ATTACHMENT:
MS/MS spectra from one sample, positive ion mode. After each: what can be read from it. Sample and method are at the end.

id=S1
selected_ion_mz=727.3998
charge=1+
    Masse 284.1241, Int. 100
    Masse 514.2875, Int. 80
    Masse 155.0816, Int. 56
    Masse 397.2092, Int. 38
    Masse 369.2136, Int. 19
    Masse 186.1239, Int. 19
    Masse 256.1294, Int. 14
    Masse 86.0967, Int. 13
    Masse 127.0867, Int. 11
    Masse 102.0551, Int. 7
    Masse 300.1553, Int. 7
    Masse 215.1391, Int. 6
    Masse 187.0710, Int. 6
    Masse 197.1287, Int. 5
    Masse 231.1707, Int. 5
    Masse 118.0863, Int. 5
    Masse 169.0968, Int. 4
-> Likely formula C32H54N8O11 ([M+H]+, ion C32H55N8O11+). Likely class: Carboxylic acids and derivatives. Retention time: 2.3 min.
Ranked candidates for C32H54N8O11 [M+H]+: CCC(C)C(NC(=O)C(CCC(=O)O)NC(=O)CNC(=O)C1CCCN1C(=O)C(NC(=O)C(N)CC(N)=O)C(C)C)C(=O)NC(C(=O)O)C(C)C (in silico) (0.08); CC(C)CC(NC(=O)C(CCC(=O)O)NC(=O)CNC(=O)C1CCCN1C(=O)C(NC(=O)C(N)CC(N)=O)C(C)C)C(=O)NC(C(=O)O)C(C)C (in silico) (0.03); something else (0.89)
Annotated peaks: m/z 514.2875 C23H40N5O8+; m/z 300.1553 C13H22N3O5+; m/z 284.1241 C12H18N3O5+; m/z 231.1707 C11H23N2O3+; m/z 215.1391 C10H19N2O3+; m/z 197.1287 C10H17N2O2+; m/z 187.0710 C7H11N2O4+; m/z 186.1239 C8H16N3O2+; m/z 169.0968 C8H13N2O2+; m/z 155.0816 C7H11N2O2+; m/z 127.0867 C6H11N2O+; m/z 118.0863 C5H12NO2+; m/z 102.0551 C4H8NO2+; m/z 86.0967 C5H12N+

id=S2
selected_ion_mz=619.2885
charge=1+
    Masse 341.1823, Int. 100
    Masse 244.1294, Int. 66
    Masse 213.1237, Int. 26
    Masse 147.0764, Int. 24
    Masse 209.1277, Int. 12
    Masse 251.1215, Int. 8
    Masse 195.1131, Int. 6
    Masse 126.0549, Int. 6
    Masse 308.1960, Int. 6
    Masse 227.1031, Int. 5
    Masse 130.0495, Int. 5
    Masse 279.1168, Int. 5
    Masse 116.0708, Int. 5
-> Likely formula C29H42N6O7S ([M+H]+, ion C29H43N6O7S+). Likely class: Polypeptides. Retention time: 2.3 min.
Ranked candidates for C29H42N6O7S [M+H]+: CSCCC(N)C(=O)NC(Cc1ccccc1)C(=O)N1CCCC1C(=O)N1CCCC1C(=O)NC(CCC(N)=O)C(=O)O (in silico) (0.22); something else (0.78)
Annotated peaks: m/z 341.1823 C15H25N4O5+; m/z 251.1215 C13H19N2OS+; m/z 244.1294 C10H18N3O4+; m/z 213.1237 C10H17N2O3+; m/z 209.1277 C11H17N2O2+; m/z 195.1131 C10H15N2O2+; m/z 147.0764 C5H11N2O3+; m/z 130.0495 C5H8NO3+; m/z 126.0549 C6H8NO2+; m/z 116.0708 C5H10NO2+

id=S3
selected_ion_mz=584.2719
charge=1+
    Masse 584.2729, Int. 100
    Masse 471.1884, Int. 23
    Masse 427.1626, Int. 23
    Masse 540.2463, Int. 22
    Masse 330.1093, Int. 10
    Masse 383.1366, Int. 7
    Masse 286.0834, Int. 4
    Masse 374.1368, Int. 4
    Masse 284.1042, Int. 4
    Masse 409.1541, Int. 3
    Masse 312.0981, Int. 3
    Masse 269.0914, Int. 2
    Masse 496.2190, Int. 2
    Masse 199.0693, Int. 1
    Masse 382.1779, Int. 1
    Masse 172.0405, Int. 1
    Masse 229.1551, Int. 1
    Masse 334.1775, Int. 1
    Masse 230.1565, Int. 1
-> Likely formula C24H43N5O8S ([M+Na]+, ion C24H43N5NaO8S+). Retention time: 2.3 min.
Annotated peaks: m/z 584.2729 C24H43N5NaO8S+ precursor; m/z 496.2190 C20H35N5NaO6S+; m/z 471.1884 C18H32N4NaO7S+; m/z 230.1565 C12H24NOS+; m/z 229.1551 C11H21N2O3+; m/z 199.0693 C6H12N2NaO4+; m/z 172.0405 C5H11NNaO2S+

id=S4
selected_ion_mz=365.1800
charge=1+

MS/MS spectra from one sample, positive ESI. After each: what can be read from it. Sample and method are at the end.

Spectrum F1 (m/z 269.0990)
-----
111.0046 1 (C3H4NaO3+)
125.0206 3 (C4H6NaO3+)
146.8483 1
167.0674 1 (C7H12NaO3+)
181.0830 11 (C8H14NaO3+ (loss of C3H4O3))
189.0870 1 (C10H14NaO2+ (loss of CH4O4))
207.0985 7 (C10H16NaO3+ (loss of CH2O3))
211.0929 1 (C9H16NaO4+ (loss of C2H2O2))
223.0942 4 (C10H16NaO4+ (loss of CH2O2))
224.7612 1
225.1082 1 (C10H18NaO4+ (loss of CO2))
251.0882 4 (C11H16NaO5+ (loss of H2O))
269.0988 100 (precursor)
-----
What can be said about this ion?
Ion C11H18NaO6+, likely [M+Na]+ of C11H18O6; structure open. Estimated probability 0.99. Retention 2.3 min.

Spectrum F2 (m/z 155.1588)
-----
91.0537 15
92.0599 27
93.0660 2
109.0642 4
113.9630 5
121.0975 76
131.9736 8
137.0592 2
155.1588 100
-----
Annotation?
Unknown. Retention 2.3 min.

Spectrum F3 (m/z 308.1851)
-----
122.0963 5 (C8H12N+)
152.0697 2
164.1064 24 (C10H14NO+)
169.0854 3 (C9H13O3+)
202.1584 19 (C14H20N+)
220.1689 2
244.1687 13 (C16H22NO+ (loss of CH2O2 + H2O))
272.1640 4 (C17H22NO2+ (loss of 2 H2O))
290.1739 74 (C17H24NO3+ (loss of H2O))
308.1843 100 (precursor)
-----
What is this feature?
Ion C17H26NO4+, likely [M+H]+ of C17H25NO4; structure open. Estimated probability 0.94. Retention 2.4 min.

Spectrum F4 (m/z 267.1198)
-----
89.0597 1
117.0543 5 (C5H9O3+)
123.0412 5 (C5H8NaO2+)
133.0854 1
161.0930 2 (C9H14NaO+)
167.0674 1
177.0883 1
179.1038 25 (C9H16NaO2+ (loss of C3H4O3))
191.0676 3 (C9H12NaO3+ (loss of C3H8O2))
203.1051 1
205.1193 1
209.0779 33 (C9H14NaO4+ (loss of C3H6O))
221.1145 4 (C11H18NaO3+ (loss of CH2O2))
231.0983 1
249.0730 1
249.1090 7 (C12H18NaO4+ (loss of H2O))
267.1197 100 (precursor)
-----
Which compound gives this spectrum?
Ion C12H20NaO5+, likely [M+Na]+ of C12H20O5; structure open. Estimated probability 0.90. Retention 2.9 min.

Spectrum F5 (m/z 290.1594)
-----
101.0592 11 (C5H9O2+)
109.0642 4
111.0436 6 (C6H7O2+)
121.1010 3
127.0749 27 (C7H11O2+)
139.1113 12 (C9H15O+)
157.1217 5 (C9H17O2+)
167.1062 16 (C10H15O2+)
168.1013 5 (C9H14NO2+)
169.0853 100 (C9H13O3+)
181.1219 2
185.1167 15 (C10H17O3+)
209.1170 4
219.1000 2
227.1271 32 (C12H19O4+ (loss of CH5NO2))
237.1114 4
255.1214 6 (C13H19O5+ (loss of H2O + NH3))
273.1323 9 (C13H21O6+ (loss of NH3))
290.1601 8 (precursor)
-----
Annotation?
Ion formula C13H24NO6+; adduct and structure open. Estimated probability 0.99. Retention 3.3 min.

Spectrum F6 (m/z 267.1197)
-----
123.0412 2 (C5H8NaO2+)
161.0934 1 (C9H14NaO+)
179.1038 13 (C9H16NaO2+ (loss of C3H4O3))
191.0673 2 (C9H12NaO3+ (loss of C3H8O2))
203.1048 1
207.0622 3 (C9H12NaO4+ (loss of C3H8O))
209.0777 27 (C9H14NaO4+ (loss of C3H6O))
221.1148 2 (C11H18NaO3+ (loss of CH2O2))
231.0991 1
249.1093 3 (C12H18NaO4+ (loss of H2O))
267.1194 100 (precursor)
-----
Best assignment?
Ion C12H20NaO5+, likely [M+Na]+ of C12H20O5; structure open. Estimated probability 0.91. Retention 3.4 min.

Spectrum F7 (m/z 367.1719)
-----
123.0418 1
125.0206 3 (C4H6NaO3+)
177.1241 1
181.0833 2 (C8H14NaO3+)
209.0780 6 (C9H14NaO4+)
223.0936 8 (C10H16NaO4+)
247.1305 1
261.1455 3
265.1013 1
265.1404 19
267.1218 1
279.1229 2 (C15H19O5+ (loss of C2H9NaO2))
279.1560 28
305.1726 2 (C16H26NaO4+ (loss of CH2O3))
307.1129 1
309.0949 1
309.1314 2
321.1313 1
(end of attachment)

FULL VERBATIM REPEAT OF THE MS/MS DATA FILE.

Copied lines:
MS/MS spectra from one sample, positive ion mode. After each: what can be read from it. Sample and method are at the end.

id=S1
selected_ion_mz=727.3998
charge=1+
    Masse 284.1241, Int. 100
    Masse 514.2875, Int. 80
    Masse 155.0816, Int. 56
    Masse 397.2092, Int. 38
    Masse 369.2136, Int. 19
    Masse 186.1239, Int. 19
    Masse 256.1294, Int. 14
    Masse 86.0967, Int. 13
    Masse 127.0867, Int. 11
    Masse 102.0551, Int. 7
    Masse 300.1553, Int. 7
    Masse 215.1391, Int. 6
    Masse 187.0710, Int. 6
    Masse 197.1287, Int. 5
    Masse 231.1707, Int. 5
    Masse 118.0863, Int. 5
    Masse 169.0968, Int. 4
-> Likely formula C32H54N8O11 ([M+H]+, ion C32H55N8O11+). Likely class: Carboxylic acids and derivatives. Retention time: 2.3 min.
Ranked candidates for C32H54N8O11 [M+H]+: CCC(C)C(NC(=O)C(CCC(=O)O)NC(=O)CNC(=O)C1CCCN1C(=O)C(NC(=O)C(N)CC(N)=O)C(C)C)C(=O)NC(C(=O)O)C(C)C (in silico) (0.08); CC(C)CC(NC(=O)C(CCC(=O)O)NC(=O)CNC(=O)C1CCCN1C(=O)C(NC(=O)C(N)CC(N)=O)C(C)C)C(=O)NC(C(=O)O)C(C)C (in silico) (0.03); something else (0.89)
Annotated peaks: m/z 514.2875 C23H40N5O8+; m/z 300.1553 C13H22N3O5+; m/z 284.1241 C12H18N3O5+; m/z 231.1707 C11H23N2O3+; m/z 215.1391 C10H19N2O3+; m/z 197.1287 C10H17N2O2+; m/z 187.0710 C7H11N2O4+; m/z 186.1239 C8H16N3O2+; m/z 169.0968 C8H13N2O2+; m/z 155.0816 C7H11N2O2+; m/z 127.0867 C6H11N2O+; m/z 118.0863 C5H12NO2+; m/z 102.0551 C4H8NO2+; m/z 86.0967 C5H12N+

id=S2
selected_ion_mz=619.2885
charge=1+
    Masse 341.1823, Int. 100
    Masse 244.1294, Int. 66
    Masse 213.1237, Int. 26
    Masse 147.0764, Int. 24
    Masse 209.1277, Int. 12
    Masse 251.1215, Int. 8
    Masse 195.1131, Int. 6
    Masse 126.0549, Int. 6
    Masse 308.1960, Int. 6
    Masse 227.1031, Int. 5
    Masse 130.0495, Int. 5
    Masse 279.1168, Int. 5
    Masse 116.0708, Int. 5
-> Likely formula C29H42N6O7S ([M+H]+, ion C29H43N6O7S+). Likely class: Polypeptides. Retention time: 2.3 min.
Ranked candidates for C29H42N6O7S [M+H]+: CSCCC(N)C(=O)NC(Cc1ccccc1)C(=O)N1CCCC1C(=O)N1CCCC1C(=O)NC(CCC(N)=O)C(=O)O (in silico) (0.22); something else (0.78)
Annotated peaks: m/z 341.1823 C15H25N4O5+; m/z 251.1215 C13H19N2OS+; m/z 244.1294 C10H18N3O4+; m/z 213.1237 C10H17N2O3+; m/z 209.1277 C11H17N2O2+; m/z 195.1131 C10H15N2O2+; m/z 147.0764 C5H11N2O3+; m/z 130.0495 C5H8NO3+; m/z 126.0549 C6H8NO2+; m/z 116.0708 C5H10NO2+

id=S3
selected_ion_mz=584.2719
charge=1+
    Masse 584.2729, Int. 100
    Masse 471.1884, Int. 23
    Masse 427.1626, Int. 23
    Masse 540.2463, Int. 22
    Masse 330.1093, Int. 10
    Masse 383.1366, Int. 7
    Masse 286.0834, Int. 4
    Masse 374.1368, Int. 4
    Masse 284.1042, Int. 4
    Masse 409.1541, Int. 3
    Masse 312.0981, Int. 3
    Masse 269.0914, Int. 2
    Masse 496.2190, Int. 2
    Masse 199.0693, Int. 1
    Masse 382.1779, Int. 1
    Masse 172.0405, Int. 1
    Masse 229.1551, Int. 1
    Masse 334.1775, Int. 1
    Masse 230.1565, Int. 1
-> Likely formula C24H43N5O8S ([M+Na]+, ion C24H43N5NaO8S+). Retention time: 2.3 min.
Annotated peaks: m/z 584.2729 C24H43N5NaO8S+ precursor; m/z 496.2190 C20H35N5NaO6S+; m/z 471.1884 C18H32N4NaO7S+; m/z 230.1565 C12H24NOS+; m/z 229.1551 C11H21N2O3+; m/z 199.0693 C6H12N2NaO4+; m/z 172.0405 C5H11NNaO2S+

id=S4
selected_ion_mz=365.1800
charge=1+

MS/MS spectra from one sample, positive ESI. After each: what can be read from it. Sample and method are at the end.

Spectrum F1 (m/z 269.0990)
-----
111.0046 1 (C3H4NaO3+)
125.0206 3 (C4H6NaO3+)
146.8483 1
167.0674 1 (C7H12NaO3+)
181.0830 11 (C8H14NaO3+ (loss of C3H4O3))
189.0870 1 (C10H14NaO2+ (loss of CH4O4))
207.0985 7 (C10H16NaO3+ (loss of CH2O3))
211.0929 1 (C9H16NaO4+ (loss of C2H2O2))
223.0942 4 (C10H16NaO4+ (loss of CH2O2))
224.7612 1
225.1082 1 (C10H18NaO4+ (loss of CO2))
251.0882 4 (C11H16NaO5+ (loss of H2O))
269.0988 100 (precursor)
-----
What can be said about this ion?
Ion C11H18NaO6+, likely [M+Na]+ of C11H18O6; structure open. Estimated probability 0.99. Retention 2.3 min.

Spectrum F2 (m/z 155.1588)
-----
91.0537 15
92.0599 27
93.0660 2
109.0642 4
113.9630 5
121.0975 76
131.9736 8
137.0592 2
155.1588 100
-----
Annotation?
Unknown. Retention 2.3 min.

Spectrum F3 (m/z 308.1851)
-----
122.0963 5 (C8H12N+)
152.0697 2
164.1064 24 (C10H14NO+)
169.0854 3 (C9H13O3+)
202.1584 19 (C14H20N+)
220.1689 2
244.1687 13 (C16H22NO+ (loss of CH2O2 + H2O))
272.1640 4 (C17H22NO2+ (loss of 2 H2O))
290.1739 74 (C17H24NO3+ (loss of H2O))
308.1843 100 (precursor)
-----
What is this feature?
Ion C17H26NO4+, likely [M+H]+ of C17H25NO4; structure open. Estimated probability 0.94. Retention 2.4 min.

Spectrum F4 (m/z 267.1198)
-----
89.0597 1
117.0543 5 (C5H9O3+)
123.0412 5 (C5H8NaO2+)
133.0854 1
161.0930 2 (C9H14NaO+)
167.0674 1
177.0883 1
179.1038 25 (C9H16NaO2+ (loss of C3H4O3))
191.0676 3 (C9H12NaO3+ (loss of C3H8O2))
203.1051 1
205.1193 1
209.0779 33 (C9H14NaO4+ (loss of C3H6O))
221.1145 4 (C11H18NaO3+ (loss of CH2O2))
231.0983 1
249.0730 1
249.1090 7 (C12H18NaO4+ (loss of H2O))
267.1197 100 (precursor)
-----
Which compound gives this spectrum?
Ion C12H20NaO5+, likely [M+Na]+ of C12H20O5; structure open. Estimated probability 0.90. Retention 2.9 min.

Spectrum F5 (m/z 290.1594)
-----
101.0592 11 (C5H9O2+)
109.0642 4
111.0436 6 (C6H7O2+)
121.1010 3
127.0749 27 (C7H11O2+)
139.1113 12 (C9H15O+)
157.1217 5 (C9H17O2+)
167.1062 16 (C10H15O2+)
168.1013 5 (C9H14NO2+)
169.0853 100 (C9H13O3+)
181.1219 2
185.1167 15 (C10H17O3+)
209.1170 4
219.1000 2
227.1271 32 (C12H19O4+ (loss of CH5NO2))
237.1114 4
255.1214 6 (C13H19O5+ (loss of H2O + NH3))
273.1323 9 (C13H21O6+ (loss of NH3))
290.1601 8 (precursor)
-----
Annotation?
Ion formula C13H24NO6+; adduct and structure open. Estimated probability 0.99. Retention 3.3 min.

Spectrum F6 (m/z 267.1197)
-----
123.0412 2 (C5H8NaO2+)
161.0934 1 (C9H14NaO+)
179.1038 13 (C9H16NaO2+ (loss of C3H4O3))
191.0673 2 (C9H12NaO3+ (loss of C3H8O2))
203.1048 1
207.0622 3 (C9H12NaO4+ (loss of C3H8O))
209.0777 27 (C9H14NaO4+ (loss of C3H6O))
221.1148 2 (C11H18NaO3+ (loss of CH2O2))
231.0991 1
249.1093 3 (C12H18NaO4+ (loss of H2O))
267.1194 100 (precursor)
-----
Best assignment?
Ion C12H20NaO5+, likely [M+Na]+ of C12H20O5; structure open. Estimated probability 0.91. Retention 3.4 min.

Spectrum F7 (m/z 367.1719)
-----
123.0418 1
125.0206 3 (C4H6NaO3+)
177.1241 1
181.0833 2 (C8H14NaO3+)
209.0780 6 (C9H14NaO4+)
223.0936 8 (C10H16NaO4+)
247.1305 1
261.1455 3
265.1013 1
265.1404 19
267.1218 1
279.1229 2 (C15H19O5+ (loss of C2H9NaO2))
279.1560 28
305.1726 2 (C16H26NaO4+ (loss of CH2O3))
307.1129 1
309.0949 1
309.1314 2
321.1313 1